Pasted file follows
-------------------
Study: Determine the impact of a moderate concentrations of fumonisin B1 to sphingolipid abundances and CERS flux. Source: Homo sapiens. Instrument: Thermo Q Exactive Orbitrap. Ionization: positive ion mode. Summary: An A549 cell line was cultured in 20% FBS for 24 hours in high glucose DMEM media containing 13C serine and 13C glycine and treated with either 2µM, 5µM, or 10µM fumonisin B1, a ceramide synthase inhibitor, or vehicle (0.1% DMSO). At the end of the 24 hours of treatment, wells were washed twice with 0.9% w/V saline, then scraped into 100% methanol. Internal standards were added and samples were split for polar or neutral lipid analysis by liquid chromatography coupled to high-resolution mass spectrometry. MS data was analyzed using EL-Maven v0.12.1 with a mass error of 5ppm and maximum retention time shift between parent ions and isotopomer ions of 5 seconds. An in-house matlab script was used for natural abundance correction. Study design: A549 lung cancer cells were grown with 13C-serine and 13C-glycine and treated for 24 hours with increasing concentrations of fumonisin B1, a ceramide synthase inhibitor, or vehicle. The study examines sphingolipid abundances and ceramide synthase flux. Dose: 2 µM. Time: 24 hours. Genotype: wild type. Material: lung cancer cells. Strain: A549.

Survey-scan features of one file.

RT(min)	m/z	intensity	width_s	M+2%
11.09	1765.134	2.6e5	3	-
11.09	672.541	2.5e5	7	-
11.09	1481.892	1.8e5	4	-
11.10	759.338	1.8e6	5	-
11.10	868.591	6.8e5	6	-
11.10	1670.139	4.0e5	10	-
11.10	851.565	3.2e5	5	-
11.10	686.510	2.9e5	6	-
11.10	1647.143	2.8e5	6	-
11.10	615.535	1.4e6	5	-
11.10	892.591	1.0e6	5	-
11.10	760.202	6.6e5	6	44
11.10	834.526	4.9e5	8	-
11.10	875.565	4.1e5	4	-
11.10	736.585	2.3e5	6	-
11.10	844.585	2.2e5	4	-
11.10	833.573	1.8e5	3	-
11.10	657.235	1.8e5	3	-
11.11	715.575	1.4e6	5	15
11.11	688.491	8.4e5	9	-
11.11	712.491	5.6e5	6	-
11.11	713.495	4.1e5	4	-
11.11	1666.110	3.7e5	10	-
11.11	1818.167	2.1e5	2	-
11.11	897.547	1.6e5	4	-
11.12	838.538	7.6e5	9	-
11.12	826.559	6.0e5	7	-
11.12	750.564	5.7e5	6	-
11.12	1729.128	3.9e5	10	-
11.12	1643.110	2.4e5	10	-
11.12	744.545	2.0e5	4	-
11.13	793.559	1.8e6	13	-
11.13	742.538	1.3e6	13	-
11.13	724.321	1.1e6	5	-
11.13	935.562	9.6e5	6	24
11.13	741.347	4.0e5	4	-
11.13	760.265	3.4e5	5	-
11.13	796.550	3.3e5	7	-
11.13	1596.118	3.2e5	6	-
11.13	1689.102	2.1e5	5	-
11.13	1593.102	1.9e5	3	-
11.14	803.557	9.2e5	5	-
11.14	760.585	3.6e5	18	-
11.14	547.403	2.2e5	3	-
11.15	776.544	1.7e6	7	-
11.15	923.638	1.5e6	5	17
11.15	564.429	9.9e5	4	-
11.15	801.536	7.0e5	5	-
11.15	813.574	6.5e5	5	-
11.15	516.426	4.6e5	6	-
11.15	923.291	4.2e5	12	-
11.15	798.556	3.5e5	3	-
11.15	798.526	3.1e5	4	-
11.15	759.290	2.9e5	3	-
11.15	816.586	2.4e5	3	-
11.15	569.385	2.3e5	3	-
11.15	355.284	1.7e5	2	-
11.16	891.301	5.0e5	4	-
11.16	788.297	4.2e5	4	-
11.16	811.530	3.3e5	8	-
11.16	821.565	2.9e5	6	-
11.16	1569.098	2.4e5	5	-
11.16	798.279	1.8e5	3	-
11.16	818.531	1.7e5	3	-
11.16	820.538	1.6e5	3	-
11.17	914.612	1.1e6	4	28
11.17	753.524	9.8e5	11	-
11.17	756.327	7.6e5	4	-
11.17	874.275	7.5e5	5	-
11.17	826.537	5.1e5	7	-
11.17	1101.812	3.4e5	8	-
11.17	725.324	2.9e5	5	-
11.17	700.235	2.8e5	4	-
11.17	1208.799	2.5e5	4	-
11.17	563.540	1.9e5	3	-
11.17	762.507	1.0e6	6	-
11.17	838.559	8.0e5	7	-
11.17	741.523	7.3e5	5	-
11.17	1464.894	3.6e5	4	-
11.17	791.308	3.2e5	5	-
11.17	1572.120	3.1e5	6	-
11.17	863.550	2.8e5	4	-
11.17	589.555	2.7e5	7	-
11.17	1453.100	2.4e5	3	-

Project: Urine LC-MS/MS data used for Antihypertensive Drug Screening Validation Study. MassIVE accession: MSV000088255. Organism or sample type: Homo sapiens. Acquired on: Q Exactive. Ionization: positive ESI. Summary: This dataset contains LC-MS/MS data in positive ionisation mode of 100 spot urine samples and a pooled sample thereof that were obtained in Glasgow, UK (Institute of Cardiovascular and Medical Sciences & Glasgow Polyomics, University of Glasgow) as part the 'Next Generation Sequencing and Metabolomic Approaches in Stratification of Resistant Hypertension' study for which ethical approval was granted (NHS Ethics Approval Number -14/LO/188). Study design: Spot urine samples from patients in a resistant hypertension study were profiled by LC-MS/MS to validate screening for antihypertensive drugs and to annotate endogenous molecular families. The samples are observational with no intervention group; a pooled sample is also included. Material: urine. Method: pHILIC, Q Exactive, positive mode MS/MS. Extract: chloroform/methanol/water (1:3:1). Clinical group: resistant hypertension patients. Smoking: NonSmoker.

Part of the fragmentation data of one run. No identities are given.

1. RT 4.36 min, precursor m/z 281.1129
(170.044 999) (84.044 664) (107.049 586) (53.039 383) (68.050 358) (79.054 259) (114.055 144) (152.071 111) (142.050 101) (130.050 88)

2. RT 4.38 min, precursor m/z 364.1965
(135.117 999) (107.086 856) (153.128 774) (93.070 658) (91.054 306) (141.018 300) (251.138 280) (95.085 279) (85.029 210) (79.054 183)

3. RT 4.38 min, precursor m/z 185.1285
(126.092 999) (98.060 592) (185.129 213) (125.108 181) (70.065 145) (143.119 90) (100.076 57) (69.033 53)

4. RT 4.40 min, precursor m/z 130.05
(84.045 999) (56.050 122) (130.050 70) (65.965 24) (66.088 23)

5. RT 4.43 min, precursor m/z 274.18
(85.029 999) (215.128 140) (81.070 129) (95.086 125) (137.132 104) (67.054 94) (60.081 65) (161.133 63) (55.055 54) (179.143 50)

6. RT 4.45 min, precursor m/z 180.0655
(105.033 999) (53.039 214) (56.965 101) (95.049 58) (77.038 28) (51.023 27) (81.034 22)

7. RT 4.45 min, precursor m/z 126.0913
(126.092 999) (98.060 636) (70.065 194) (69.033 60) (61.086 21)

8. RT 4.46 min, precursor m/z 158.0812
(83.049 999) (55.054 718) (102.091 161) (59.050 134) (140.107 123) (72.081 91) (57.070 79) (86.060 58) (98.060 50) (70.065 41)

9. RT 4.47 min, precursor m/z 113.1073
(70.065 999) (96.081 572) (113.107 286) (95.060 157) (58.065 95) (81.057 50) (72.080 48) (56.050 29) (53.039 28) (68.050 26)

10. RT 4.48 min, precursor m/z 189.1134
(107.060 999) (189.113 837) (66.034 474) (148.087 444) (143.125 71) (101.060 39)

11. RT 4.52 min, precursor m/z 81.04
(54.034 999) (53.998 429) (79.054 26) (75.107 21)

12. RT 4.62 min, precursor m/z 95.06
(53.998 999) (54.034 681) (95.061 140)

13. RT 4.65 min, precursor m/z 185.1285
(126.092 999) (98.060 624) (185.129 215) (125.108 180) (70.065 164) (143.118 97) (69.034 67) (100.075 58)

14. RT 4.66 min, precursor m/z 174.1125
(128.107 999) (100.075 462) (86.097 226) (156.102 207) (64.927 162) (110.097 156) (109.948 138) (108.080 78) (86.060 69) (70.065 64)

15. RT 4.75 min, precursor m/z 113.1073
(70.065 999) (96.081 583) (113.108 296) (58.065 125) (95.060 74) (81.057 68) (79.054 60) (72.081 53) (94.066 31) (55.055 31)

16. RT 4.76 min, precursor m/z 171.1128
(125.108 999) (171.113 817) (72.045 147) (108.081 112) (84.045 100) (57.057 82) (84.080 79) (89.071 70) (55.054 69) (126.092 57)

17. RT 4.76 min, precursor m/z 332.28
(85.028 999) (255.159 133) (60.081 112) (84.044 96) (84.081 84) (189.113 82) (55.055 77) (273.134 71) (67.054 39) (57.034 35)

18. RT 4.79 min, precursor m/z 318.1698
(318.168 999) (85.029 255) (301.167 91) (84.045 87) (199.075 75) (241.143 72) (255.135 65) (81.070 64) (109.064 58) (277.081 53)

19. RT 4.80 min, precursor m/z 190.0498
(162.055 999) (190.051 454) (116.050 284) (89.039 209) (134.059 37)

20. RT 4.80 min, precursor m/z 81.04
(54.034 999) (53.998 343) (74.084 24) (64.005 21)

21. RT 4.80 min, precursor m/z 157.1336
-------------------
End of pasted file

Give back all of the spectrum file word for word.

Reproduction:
Study: Determine the impact of a moderate concentrations of fumonisin B1 to sphingolipid abundances and CERS flux. Source: Homo sapiens. Instrument: Thermo Q Exactive Orbitrap. Ionization: positive ion mode. Summary: An A549 cell line was cultured in 20% FBS for 24 hours in high glucose DMEM media containing 13C serine and 13C glycine and treated with either 2µM, 5µM, or 10µM fumonisin B1, a ceramide synthase inhibitor, or vehicle (0.1% DMSO). At the end of the 24 hours of treatment, wells were washed twice with 0.9% w/V saline, then scraped into 100% methanol. Internal standards were added and samples were split for polar or neutral lipid analysis by liquid chromatography coupled to high-resolution mass spectrometry. MS data was analyzed using EL-Maven v0.12.1 with a mass error of 5ppm and maximum retention time shift between parent ions and isotopomer ions of 5 seconds. An in-house matlab script was used for natural abundance correction. Study design: A549 lung cancer cells were grown with 13C-serine and 13C-glycine and treated for 24 hours with increasing concentrations of fumonisin B1, a ceramide synthase inhibitor, or vehicle. The study examines sphingolipid abundances and ceramide synthase flux. Dose: 2 µM. Time: 24 hours. Genotype: wild type. Material: lung cancer cells. Strain: A549.

Survey-scan features of one file.

RT(min)	m/z	intensity	width_s	M+2%
11.09	1765.134	2.6e5	3	-
11.09	672.541	2.5e5	7	-
11.09	1481.892	1.8e5	4	-
11.10	759.338	1.8e6	5	-
11.10	868.591	6.8e5	6	-
11.10	1670.139	4.0e5	10	-
11.10	851.565	3.2e5	5	-
11.10	686.510	2.9e5	6	-
11.10	1647.143	2.8e5	6	-
11.10	615.535	1.4e6	5	-
11.10	892.591	1.0e6	5	-
11.10	760.202	6.6e5	6	44
11.10	834.526	4.9e5	8	-
11.10	875.565	4.1e5	4	-
11.10	736.585	2.3e5	6	-
11.10	844.585	2.2e5	4	-
11.10	833.573	1.8e5	3	-
11.10	657.235	1.8e5	3	-
11.11	715.575	1.4e6	5	15
11.11	688.491	8.4e5	9	-
11.11	712.491	5.6e5	6	-
11.11	713.495	4.1e5	4	-
11.11	1666.110	3.7e5	10	-
11.11	1818.167	2.1e5	2	-
11.11	897.547	1.6e5	4	-
11.12	838.538	7.6e5	9	-
11.12	826.559	6.0e5	7	-
11.12	750.564	5.7e5	6	-
11.12	1729.128	3.9e5	10	-
11.12	1643.110	2.4e5	10	-
11.12	744.545	2.0e5	4	-
11.13	793.559	1.8e6	13	-
11.13	742.538	1.3e6	13	-
11.13	724.321	1.1e6	5	-
11.13	935.562	9.6e5	6	24
11.13	741.347	4.0e5	4	-
11.13	760.265	3.4e5	5	-
11.13	796.550	3.3e5	7	-
11.13	1596.118	3.2e5	6	-
11.13	1689.102	2.1e5	5	-
11.13	1593.102	1.9e5	3	-
11.14	803.557	9.2e5	5	-
11.14	760.585	3.6e5	18	-
11.14	547.403	2.2e5	3	-
11.15	776.544	1.7e6	7	-
11.15	923.638	1.5e6	5	17
11.15	564.429	9.9e5	4	-
11.15	801.536	7.0e5	5	-
11.15	813.574	6.5e5	5	-
11.15	516.426	4.6e5	6	-
11.15	923.291	4.2e5	12	-
11.15	798.556	3.5e5	3	-
11.15	798.526	3.1e5	4	-
11.15	759.290	2.9e5	3	-
11.15	816.586	2.4e5	3	-
11.15	569.385	2.3e5	3	-
11.15	355.284	1.7e5	2	-
11.16	891.301	5.0e5	4	-
11.16	788.297	4.2e5	4	-
11.16	811.530	3.3e5	8	-
11.16	821.565	2.9e5	6	-
11.16	1569.098	2.4e5	5	-
11.16	798.279	1.8e5	3	-
11.16	818.531	1.7e5	3	-
11.16	820.538	1.6e5	3	-
11.17	914.612	1.1e6	4	28
11.17	753.524	9.8e5	11	-
11.17	756.327	7.6e5	4	-
11.17	874.275	7.5e5	5	-
11.17	826.537	5.1e5	7	-
11.17	1101.812	3.4e5	8	-
11.17	725.324	2.9e5	5	-
11.17	700.235	2.8e5	4	-
11.17	1208.799	2.5e5	4	-
11.17	563.540	1.9e5	3	-
11.17	762.507	1.0e6	6	-
11.17	838.559	8.0e5	7	-
11.17	741.523	7.3e5	5	-
11.17	1464.894	3.6e5	4	-
11.17	791.308	3.2e5	5	-
11.17	1572.120	3.1e5	6	-
11.17	863.550	2.8e5	4	-
11.17	589.555	2.7e5	7	-
11.17	1453.100	2.4e5	3	-

Project: Urine LC-MS/MS data used for Antihypertensive Drug Screening Validation Study. MassIVE accession: MSV000088255. Organism or sample type: Homo sapiens. Acquired on: Q Exactive. Ionization: positive ESI. Summary: This dataset contains LC-MS/MS data in positive ionisation mode of 100 spot urine samples and a pooled sample thereof that were obtained in Glasgow, UK (Institute of Cardiovascular and Medical Sciences & Glasgow Polyomics, University of Glasgow) as part the 'Next Generation Sequencing and Metabolomic Approaches in Stratification of Resistant Hypertension' study for which ethical approval was granted (NHS Ethics Approval Number -14/LO/188). Study design: Spot urine samples from patients in a resistant hypertension study were profiled by LC-MS/MS to validate screening for antihypertensive drugs and to annotate endogenous molecular families. The samples are observational with no intervention group; a pooled sample is also included. Material: urine. Method: pHILIC, Q Exactive, positive mode MS/MS. Extract: chloroform/methanol/water (1:3:1). Clinical group: resistant hypertension patients. Smoking: NonSmoker.

Part of the fragmentation data of one run. No identities are given.

1. RT 4.36 min, precursor m/z 281.1129
(170.044 999) (84.044 664) (107.049 586) (53.039 383) (68.050 358) (79.054 259) (114.055 144) (152.071 111) (142.050 101) (130.050 88)

2. RT 4.38 min, precursor m/z 364.1965
(135.117 999) (107.086 856) (153.128 774) (93.070 658) (91.054 306) (141.018 300) (251.138 280) (95.085 279) (85.029 210) (79.054 183)

3. RT 4.38 min, precursor m/z 185.1285
(126.092 999) (98.060 592) (185.129 213) (125.108 181) (70.065 145) (143.119 90) (100.076 57) (69.033 53)

4. RT 4.40 min, precursor m/z 130.05
(84.045 999) (56.050 122) (130.050 70) (65.965 24) (66.088 23)

5. RT 4.43 min, precursor m/z 274.18
(85.029 999) (215.128 140) (81.070 129) (95.086 125) (137.132 104) (67.054 94) (60.081 65) (161.133 63) (55.055 54) (179.143 50)

6. RT 4.45 min, precursor m/z 180.0655
(105.033 999) (53.039 214) (56.965 101) (95.049 58) (77.038 28) (51.023 27) (81.034 22)

7. RT 4.45 min, precursor m/z 126.0913
(126.092 999) (98.060 636) (70.065 194) (69.033 60) (61.086 21)

8. RT 4.46 min, precursor m/z 158.0812
(83.049 999) (55.054 718) (102.091 161) (59.050 134) (140.107 123) (72.081 91) (57.070 79) (86.060 58) (98.060 50) (70.065 41)

9. RT 4.47 min, precursor m/z 113.1073
(70.065 999) (96.081 572) (113.107 286) (95.060 157) (58.065 95) (81.057 50) (72.080 48) (56.050 29) (53.039 28) (68.050 26)

10. RT 4.48 min, precursor m/z 189.1134
(107.060 999) (189.113 837) (66.034 474) (148.087 444) (143.125 71) (101.060 39)

11. RT 4.52 min, precursor m/z 81.04
(54.034 999) (53.998 429) (79.054 26) (75.107 21)

12. RT 4.62 min, precursor m/z 95.06
(53.998 999) (54.034 681) (95.061 140)

13. RT 4.65 min, precursor m/z 185.1285
(126.092 999) (98.060 624) (185.129 215) (125.108 180) (70.065 164) (143.118 97) (69.034 67) (100.075 58)

14. RT 4.66 min, precursor m/z 174.1125
(128.107 999) (100.075 462) (86.097 226) (156.102 207) (64.927 162) (110.097 156) (109.948 138) (108.080 78) (86.060 69) (70.065 64)

15. RT 4.75 min, precursor m/z 113.1073
(70.065 999) (96.081 583) (113.108 296) (58.065 125) (95.060 74) (81.057 68) (79.054 60) (72.081 53) (94.066 31) (55.055 31)

16. RT 4.76 min, precursor m/z 171.1128
(125.108 999) (171.113 817) (72.045 147) (108.081 112) (84.045 100) (57.057 82) (84.080 79) (89.071 70) (55.054 69) (126.092 57)

17. RT 4.76 min, precursor m/z 332.28
(85.028 999) (255.159 133) (60.081 112) (84.044 96) (84.081 84) (189.113 82) (55.055 77) (273.134 71) (67.054 39) (57.034 35)

18. RT 4.79 min, precursor m/z 318.1698
(318.168 999) (85.029 255) (301.167 91) (84.045 87) (199.075 75) (241.143 72) (255.135 65) (81.070 64) (109.064 58) (277.081 53)

19. RT 4.80 min, precursor m/z 190.0498
(162.055 999) (190.051 454) (116.050 284) (89.039 209) (134.059 37)

20. RT 4.80 min, precursor m/z 81.04
(54.034 999) (53.998 343) (74.084 24) (64.005 21)

21. RT 4.80 min, precursor m/z 157.1336